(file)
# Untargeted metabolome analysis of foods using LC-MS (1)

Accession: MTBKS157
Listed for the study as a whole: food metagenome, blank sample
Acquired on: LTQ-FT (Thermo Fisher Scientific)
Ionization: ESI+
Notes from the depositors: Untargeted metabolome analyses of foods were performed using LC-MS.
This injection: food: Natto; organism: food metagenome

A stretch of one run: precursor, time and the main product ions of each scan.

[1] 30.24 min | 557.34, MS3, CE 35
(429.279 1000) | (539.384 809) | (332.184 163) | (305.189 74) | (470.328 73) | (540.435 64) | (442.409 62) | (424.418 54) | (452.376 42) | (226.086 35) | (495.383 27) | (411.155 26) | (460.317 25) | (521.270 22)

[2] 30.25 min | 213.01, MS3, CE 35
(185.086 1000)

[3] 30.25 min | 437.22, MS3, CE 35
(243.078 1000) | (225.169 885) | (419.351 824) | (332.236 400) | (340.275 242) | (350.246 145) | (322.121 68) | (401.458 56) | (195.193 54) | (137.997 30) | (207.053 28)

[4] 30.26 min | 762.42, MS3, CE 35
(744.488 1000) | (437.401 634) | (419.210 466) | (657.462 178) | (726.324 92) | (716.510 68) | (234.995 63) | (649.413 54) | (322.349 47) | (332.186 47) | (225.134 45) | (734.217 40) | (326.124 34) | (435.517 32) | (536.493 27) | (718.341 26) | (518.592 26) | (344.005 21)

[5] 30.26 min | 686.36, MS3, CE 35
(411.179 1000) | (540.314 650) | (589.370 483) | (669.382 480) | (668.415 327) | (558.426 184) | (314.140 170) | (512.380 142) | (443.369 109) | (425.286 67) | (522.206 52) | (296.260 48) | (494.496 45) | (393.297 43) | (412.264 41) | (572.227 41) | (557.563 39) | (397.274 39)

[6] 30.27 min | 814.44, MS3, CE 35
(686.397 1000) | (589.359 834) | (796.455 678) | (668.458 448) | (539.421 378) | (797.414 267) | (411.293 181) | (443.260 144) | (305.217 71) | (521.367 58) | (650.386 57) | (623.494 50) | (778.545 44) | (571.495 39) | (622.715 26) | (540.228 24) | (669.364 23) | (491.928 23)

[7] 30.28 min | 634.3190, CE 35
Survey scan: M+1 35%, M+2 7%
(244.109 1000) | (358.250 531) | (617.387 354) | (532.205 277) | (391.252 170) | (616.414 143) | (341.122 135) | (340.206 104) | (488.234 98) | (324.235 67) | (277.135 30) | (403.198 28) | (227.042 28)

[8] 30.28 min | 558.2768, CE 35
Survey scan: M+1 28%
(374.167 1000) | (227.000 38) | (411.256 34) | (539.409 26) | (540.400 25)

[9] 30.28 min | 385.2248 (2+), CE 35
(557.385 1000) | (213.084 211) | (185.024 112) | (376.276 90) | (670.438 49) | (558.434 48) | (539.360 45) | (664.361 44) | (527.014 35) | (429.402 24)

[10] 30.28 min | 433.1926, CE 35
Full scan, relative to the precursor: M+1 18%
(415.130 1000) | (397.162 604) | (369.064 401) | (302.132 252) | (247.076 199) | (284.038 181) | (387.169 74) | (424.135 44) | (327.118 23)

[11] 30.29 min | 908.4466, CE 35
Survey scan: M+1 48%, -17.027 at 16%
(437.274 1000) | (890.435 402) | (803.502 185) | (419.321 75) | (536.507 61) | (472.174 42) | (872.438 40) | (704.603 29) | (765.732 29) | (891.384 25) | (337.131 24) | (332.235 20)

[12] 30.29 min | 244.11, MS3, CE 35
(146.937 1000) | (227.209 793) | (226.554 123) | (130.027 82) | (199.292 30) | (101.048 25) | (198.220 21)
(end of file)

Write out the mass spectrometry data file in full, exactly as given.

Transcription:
# Untargeted metabolome analysis of foods using LC-MS (1)

Accession: MTBKS157
Listed for the study as a whole: food metagenome, blank sample
Acquired on: LTQ-FT (Thermo Fisher Scientific)
Ionization: ESI+
Notes from the depositors: Untargeted metabolome analyses of foods were performed using LC-MS.
This injection: food: Natto; organism: food metagenome

A stretch of one run: precursor, time and the main product ions of each scan.

[1] 30.24 min | 557.34, MS3, CE 35
(429.279 1000) | (539.384 809) | (332.184 163) | (305.189 74) | (470.328 73) | (540.435 64) | (442.409 62) | (424.418 54) | (452.376 42) | (226.086 35) | (495.383 27) | (411.155 26) | (460.317 25) | (521.270 22)

[2] 30.25 min | 213.01, MS3, CE 35
(185.086 1000)

[3] 30.25 min | 437.22, MS3, CE 35
(243.078 1000) | (225.169 885) | (419.351 824) | (332.236 400) | (340.275 242) | (350.246 145) | (322.121 68) | (401.458 56) | (195.193 54) | (137.997 30) | (207.053 28)

[4] 30.26 min | 762.42, MS3, CE 35
(744.488 1000) | (437.401 634) | (419.210 466) | (657.462 178) | (726.324 92) | (716.510 68) | (234.995 63) | (649.413 54) | (322.349 47) | (332.186 47) | (225.134 45) | (734.217 40) | (326.124 34) | (435.517 32) | (536.493 27) | (718.341 26) | (518.592 26) | (344.005 21)

[5] 30.26 min | 686.36, MS3, CE 35
(411.179 1000) | (540.314 650) | (589.370 483) | (669.382 480) | (668.415 327) | (558.426 184) | (314.140 170) | (512.380 142) | (443.369 109) | (425.286 67) | (522.206 52) | (296.260 48) | (494.496 45) | (393.297 43) | (412.264 41) | (572.227 41) | (557.563 39) | (397.274 39)

[6] 30.27 min | 814.44, MS3, CE 35
(686.397 1000) | (589.359 834) | (796.455 678) | (668.458 448) | (539.421 378) | (797.414 267) | (411.293 181) | (443.260 144) | (305.217 71) | (521.367 58) | (650.386 57) | (623.494 50) | (778.545 44) | (571.495 39) | (622.715 26) | (540.228 24) | (669.364 23) | (491.928 23)

[7] 30.28 min | 634.3190, CE 35
Survey scan: M+1 35%, M+2 7%
(244.109 1000) | (358.250 531) | (617.387 354) | (532.205 277) | (391.252 170) | (616.414 143) | (341.122 135) | (340.206 104) | (488.234 98) | (324.235 67) | (277.135 30) | (403.198 28) | (227.042 28)

[8] 30.28 min | 558.2768, CE 35
Survey scan: M+1 28%
(374.167 1000) | (227.000 38) | (411.256 34) | (539.409 26) | (540.400 25)

[9] 30.28 min | 385.2248 (2+), CE 35
(557.385 1000) | (213.084 211) | (185.024 112) | (376.276 90) | (670.438 49) | (558.434 48) | (539.360 45) | (664.361 44) | (527.014 35) | (429.402 24)

[10] 30.28 min | 433.1926, CE 35
Full scan, relative to the precursor: M+1 18%
(415.130 1000) | (397.162 604) | (369.064 401) | (302.132 252) | (247.076 199) | (284.038 181) | (387.169 74) | (424.135 44) | (327.118 23)

[11] 30.29 min | 908.4466, CE 35
Survey scan: M+1 48%, -17.027 at 16%
(437.274 1000) | (890.435 402) | (803.502 185) | (419.321 75) | (536.507 61) | (472.174 42) | (872.438 40) | (704.603 29) | (765.732 29) | (891.384 25) | (337.131 24) | (332.235 20)

[12] 30.29 min | 244.11, MS3, CE 35
(146.937 1000) | (227.209 793) | (226.554 123) | (130.027 82) | (199.292 30) | (101.048 25) | (198.220 21)